But all of that also presents challenges for the women in the show, to find an internal logic that includes both their period-appropriate behavior in Act I and their horror-movie-appropriate behavior in Act II. I think the answer is that these women are both these things. They've been raised by their father, and trained to be killers; and yet they also know there are rules about Polite Society and women's "role" in their culture.

But we get a hint that these are not the blushing flowers of Pirates of Penzance, in Act I when the women almost discuss some sex acts, before Frederic reveals himself and prevents their detour into improper topics. Though they strive to live proper outward lives (as detailed in "We're Christian Girls on a Christian Outing"), there are adventurers and cynics among these women. At the end of "Christian Girls," they sing:
All our lives our Bible has protected us;
For this moment Jesus has selected us
To be paragons of pure,
All of this week, to be sure!
To be paragons of pure,
But predictions would be premature!
Ev’ry moment brings temptation,
And despite our inclination,
Satan could just win and we could
Waltz with sin!

They'll do their best, they're telling us, but they're not promising anything. These aren't the women from Pirates, but we only get hints of that this early in the story. At the top of that same song, we realize how sexual they are, even though most of them don't realize it themselves. Their sexuality is still sublimated, metaphorical:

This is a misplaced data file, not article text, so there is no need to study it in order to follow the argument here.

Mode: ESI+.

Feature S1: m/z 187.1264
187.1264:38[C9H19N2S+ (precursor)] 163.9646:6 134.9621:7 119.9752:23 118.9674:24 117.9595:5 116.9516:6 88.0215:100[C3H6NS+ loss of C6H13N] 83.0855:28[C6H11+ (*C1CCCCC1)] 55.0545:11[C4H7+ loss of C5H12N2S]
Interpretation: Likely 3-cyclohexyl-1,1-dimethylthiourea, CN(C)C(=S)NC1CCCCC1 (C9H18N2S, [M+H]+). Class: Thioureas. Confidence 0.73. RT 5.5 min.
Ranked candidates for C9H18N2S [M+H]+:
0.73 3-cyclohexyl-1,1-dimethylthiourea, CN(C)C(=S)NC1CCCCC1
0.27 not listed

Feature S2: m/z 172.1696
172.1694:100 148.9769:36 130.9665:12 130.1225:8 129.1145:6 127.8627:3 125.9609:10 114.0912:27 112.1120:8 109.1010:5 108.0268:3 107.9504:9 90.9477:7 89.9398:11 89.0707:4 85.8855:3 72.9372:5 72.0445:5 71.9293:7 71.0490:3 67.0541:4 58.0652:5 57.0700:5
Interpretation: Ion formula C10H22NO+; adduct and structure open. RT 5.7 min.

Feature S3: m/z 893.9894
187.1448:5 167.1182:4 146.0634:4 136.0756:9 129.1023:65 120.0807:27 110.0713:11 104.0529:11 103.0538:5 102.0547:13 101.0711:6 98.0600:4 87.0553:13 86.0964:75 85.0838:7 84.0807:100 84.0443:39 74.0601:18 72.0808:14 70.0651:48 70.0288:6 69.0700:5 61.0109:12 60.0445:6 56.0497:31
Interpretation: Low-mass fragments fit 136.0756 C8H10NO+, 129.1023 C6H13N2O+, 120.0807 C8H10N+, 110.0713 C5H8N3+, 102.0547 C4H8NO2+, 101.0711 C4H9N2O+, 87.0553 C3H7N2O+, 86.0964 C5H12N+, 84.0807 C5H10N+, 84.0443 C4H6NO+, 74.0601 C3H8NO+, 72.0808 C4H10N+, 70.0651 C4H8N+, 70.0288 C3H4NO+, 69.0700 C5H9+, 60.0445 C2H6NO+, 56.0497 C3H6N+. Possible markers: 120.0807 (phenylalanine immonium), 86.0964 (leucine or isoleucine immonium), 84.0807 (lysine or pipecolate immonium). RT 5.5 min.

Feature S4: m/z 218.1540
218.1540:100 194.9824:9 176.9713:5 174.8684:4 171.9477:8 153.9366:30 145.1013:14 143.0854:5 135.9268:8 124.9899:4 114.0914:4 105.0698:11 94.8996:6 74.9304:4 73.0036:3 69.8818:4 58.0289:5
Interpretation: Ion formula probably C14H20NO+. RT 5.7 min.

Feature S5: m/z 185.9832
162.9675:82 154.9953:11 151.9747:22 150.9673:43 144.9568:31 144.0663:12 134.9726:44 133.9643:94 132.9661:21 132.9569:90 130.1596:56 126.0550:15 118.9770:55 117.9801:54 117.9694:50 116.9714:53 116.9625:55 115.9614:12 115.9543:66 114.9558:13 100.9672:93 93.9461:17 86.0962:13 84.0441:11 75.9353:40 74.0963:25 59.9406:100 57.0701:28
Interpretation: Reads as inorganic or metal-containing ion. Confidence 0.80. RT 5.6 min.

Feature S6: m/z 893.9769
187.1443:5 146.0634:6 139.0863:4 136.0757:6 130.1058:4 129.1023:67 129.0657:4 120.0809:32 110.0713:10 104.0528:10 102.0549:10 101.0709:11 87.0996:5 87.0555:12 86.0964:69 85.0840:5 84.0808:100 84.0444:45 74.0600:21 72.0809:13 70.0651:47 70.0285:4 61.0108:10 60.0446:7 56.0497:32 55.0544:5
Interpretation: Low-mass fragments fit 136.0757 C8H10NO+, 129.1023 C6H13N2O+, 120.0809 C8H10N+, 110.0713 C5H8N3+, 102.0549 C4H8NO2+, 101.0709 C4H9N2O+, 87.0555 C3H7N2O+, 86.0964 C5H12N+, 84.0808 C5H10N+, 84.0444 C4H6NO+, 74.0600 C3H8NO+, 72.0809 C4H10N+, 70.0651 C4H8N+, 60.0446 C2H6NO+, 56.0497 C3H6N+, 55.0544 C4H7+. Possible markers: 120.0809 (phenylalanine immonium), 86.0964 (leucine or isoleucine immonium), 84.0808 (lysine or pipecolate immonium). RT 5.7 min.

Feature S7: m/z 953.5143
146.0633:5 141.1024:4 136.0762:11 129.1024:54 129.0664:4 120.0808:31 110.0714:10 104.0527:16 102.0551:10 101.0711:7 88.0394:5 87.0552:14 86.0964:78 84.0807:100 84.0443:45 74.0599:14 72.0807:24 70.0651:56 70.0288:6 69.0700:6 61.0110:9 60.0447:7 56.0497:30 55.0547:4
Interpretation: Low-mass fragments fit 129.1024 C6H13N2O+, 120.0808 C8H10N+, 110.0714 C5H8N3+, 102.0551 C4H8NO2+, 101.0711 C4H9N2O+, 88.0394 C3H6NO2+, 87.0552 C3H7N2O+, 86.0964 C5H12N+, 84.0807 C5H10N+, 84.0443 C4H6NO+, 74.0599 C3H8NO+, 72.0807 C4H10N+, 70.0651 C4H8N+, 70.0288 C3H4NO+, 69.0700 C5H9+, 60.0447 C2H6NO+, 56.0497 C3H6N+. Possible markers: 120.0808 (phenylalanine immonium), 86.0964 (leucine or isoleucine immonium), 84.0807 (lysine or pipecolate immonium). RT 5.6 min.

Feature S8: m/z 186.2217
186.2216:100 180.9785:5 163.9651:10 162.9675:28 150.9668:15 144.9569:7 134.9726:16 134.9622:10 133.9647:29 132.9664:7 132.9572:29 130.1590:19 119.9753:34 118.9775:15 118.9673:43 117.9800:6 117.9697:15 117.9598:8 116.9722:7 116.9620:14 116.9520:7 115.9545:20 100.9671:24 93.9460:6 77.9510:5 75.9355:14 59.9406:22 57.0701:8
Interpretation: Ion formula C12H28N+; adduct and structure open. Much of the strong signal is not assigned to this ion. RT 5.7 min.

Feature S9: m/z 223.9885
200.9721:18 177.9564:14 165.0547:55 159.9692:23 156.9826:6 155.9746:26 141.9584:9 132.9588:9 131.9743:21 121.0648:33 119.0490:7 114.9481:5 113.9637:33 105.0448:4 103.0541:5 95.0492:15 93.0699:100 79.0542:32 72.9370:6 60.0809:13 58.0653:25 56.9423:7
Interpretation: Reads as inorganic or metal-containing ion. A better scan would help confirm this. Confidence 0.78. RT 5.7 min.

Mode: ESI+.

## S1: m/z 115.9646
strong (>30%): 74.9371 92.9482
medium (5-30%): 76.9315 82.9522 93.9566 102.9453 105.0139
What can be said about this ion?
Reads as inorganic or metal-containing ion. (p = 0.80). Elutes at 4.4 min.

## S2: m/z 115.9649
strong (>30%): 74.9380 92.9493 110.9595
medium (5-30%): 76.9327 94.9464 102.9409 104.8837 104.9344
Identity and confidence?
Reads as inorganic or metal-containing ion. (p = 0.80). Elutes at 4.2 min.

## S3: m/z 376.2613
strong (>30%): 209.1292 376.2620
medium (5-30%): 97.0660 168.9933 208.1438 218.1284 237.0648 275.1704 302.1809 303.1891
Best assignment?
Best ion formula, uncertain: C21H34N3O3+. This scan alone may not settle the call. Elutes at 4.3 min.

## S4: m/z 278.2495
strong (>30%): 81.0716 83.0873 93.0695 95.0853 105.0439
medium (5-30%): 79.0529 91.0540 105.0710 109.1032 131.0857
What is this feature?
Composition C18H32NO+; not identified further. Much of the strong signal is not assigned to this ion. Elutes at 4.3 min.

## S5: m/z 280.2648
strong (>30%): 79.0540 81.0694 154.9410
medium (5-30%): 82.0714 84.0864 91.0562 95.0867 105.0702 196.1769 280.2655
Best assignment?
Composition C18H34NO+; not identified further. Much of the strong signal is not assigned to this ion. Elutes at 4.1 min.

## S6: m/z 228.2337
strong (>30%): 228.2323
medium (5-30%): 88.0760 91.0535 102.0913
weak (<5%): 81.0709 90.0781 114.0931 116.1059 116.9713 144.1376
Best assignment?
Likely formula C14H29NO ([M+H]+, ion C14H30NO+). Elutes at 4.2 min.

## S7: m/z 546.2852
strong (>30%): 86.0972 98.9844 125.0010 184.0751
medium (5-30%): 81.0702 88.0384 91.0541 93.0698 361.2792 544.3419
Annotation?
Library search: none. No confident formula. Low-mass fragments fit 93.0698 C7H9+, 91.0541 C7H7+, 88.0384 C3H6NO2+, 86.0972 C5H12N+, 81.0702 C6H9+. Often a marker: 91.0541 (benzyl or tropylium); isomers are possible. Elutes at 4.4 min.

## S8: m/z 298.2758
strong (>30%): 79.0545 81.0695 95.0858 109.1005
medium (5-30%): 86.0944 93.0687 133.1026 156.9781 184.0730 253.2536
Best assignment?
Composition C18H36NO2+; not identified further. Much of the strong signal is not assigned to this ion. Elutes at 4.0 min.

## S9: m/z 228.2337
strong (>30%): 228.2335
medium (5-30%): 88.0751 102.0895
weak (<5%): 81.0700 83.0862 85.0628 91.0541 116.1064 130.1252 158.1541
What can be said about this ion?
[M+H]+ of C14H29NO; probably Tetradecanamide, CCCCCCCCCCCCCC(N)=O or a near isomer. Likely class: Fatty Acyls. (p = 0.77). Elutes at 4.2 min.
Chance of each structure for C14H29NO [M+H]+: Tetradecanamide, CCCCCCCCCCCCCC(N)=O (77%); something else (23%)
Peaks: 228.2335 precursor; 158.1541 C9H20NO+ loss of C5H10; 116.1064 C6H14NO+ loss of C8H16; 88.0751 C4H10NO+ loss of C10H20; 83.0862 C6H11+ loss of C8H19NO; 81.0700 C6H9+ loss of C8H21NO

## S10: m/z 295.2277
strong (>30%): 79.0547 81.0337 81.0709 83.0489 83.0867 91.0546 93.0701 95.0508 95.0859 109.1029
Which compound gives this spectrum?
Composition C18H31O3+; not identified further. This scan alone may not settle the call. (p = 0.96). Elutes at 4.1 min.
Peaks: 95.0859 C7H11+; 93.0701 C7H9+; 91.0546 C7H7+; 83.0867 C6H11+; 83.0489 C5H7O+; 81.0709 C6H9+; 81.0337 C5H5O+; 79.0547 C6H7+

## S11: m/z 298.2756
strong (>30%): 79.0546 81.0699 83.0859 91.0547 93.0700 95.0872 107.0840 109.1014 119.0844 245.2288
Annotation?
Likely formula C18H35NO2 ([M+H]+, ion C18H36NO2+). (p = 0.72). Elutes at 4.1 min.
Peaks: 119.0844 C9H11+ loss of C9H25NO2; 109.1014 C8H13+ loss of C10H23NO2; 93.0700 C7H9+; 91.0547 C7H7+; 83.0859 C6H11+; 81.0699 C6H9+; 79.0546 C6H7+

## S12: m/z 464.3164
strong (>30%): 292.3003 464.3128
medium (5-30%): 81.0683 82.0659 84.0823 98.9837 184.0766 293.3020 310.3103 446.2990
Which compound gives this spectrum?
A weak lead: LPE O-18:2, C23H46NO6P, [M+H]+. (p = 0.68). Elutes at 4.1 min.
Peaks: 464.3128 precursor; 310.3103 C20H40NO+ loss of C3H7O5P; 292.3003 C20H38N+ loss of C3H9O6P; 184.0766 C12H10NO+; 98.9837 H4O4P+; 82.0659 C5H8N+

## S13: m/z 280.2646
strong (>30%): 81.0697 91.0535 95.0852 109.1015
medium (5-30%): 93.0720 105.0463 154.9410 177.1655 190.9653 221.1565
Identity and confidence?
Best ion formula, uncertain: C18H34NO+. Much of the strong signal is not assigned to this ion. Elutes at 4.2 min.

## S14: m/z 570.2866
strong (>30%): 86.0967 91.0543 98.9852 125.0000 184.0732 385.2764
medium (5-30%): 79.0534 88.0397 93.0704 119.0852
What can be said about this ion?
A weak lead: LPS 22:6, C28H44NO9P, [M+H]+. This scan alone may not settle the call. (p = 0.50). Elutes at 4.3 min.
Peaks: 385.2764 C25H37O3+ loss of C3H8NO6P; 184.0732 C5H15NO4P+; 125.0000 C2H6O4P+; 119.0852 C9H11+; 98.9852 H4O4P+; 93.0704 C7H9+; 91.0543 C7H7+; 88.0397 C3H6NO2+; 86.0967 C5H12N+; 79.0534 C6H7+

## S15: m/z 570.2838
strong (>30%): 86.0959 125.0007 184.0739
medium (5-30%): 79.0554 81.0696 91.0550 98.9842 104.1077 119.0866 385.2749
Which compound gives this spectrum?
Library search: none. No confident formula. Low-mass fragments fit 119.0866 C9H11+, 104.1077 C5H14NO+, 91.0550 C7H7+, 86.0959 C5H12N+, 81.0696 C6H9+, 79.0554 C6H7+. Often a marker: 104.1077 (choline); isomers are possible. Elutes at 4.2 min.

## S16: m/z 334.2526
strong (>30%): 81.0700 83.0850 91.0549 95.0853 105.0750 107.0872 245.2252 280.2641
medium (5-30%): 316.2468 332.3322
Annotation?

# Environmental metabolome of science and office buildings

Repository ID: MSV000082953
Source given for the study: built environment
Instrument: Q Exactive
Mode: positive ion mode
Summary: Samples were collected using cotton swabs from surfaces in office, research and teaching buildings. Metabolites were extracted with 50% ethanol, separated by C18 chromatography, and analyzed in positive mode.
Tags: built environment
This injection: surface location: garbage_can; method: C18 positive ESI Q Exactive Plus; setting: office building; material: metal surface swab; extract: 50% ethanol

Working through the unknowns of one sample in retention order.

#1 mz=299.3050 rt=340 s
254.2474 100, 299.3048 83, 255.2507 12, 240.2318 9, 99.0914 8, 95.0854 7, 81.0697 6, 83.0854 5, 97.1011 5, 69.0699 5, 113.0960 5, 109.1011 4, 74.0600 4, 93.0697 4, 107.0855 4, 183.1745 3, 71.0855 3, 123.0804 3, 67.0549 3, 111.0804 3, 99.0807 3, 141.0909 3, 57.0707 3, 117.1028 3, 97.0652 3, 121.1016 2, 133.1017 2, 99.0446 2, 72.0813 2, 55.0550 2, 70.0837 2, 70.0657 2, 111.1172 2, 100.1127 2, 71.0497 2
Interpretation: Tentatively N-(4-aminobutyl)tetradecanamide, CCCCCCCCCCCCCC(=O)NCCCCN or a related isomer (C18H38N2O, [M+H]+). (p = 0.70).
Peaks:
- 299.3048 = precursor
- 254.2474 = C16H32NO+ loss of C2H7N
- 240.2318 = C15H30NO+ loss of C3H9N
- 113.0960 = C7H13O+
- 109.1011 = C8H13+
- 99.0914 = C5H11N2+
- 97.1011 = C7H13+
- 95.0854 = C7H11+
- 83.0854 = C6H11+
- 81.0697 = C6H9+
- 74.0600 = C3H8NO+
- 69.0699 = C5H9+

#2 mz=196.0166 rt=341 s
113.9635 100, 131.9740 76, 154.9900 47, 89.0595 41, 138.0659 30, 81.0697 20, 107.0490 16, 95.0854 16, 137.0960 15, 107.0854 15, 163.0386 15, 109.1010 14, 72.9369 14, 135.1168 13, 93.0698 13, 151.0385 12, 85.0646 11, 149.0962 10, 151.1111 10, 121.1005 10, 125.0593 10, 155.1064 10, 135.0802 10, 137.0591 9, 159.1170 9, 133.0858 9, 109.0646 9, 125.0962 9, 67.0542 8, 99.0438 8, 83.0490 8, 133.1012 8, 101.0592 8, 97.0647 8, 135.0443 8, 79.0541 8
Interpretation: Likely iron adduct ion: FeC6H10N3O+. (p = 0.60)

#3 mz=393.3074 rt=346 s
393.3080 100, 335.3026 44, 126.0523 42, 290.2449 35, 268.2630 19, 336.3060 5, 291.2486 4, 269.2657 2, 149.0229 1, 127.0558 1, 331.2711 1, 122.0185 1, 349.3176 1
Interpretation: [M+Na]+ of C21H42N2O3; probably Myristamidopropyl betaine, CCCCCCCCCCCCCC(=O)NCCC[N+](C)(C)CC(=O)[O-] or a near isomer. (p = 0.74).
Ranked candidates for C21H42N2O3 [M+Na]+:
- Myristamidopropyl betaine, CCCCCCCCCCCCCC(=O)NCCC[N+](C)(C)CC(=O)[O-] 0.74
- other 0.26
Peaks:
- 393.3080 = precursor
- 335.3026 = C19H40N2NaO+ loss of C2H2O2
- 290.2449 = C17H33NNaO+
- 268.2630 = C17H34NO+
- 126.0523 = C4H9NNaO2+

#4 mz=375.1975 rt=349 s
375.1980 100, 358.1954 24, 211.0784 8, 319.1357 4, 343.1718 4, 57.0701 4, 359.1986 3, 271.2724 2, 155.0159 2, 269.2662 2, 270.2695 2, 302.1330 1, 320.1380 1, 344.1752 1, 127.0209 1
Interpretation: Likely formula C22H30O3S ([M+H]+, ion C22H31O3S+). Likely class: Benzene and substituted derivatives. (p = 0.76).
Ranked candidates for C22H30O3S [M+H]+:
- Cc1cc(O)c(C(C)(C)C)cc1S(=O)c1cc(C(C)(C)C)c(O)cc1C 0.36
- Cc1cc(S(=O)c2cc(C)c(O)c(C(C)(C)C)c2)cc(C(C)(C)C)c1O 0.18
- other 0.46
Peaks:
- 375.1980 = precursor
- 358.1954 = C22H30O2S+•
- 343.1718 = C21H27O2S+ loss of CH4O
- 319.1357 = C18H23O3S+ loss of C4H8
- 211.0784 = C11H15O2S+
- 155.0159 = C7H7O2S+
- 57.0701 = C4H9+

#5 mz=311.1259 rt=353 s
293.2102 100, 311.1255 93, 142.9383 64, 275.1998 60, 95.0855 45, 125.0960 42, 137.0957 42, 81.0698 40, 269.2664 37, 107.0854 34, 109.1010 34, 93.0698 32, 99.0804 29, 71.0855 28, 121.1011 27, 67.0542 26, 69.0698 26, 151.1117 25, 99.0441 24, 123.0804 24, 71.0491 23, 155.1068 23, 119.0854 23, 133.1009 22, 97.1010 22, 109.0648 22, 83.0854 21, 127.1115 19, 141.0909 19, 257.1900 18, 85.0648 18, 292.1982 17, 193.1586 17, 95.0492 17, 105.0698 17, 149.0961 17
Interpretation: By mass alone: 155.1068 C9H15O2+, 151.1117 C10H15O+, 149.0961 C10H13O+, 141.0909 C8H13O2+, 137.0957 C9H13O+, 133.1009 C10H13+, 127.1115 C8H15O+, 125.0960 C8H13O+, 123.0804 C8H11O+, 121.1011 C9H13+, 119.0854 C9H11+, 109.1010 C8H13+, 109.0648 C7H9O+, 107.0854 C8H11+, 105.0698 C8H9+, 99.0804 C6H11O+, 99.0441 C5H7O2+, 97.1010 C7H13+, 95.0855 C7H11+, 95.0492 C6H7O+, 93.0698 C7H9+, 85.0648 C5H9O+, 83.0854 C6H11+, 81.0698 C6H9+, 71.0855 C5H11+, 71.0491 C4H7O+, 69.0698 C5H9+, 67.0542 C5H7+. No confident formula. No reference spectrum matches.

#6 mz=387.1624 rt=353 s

We’re Christian girls on a Christian outing,
No bad words and please, no shouting,
Far away from male temptation carnal;
Where our nethers never quiver,
By the ever-throbbing river,
Swollen where the summer rain
Comes gushing forth;
Gushing forth in spurts and sputters
Sloshing through the roads and gutters,
Pounding through the virgin hills below us.
Scaling rough and rugged passes,
Working out our shapely asses,
There are greater joys, we know, in purity!

In Act II, we'll find they're not only brave and battle-ready, but also smart and quick-thinking. In this version of the story, without the character of Ruth, it's the daughters who deliver the G&S deus ex machina at the end, to resolve our plot. Although, in true-G&S fashion, there's a second, horror movie deus ex machina right after that...

For people who know Pirates, there are lots of funny moments where the text is almost the same as the original, but just different enough to be funny in this new context. But more fun than that, even if you know Pirates well, you will not know where our story is headed until the very end...

We're still blocking the show, but I cannot wait to share this delicious lunacy with our audiences. We move into the theatre next week! The adventure continues!

Long Live the Musical!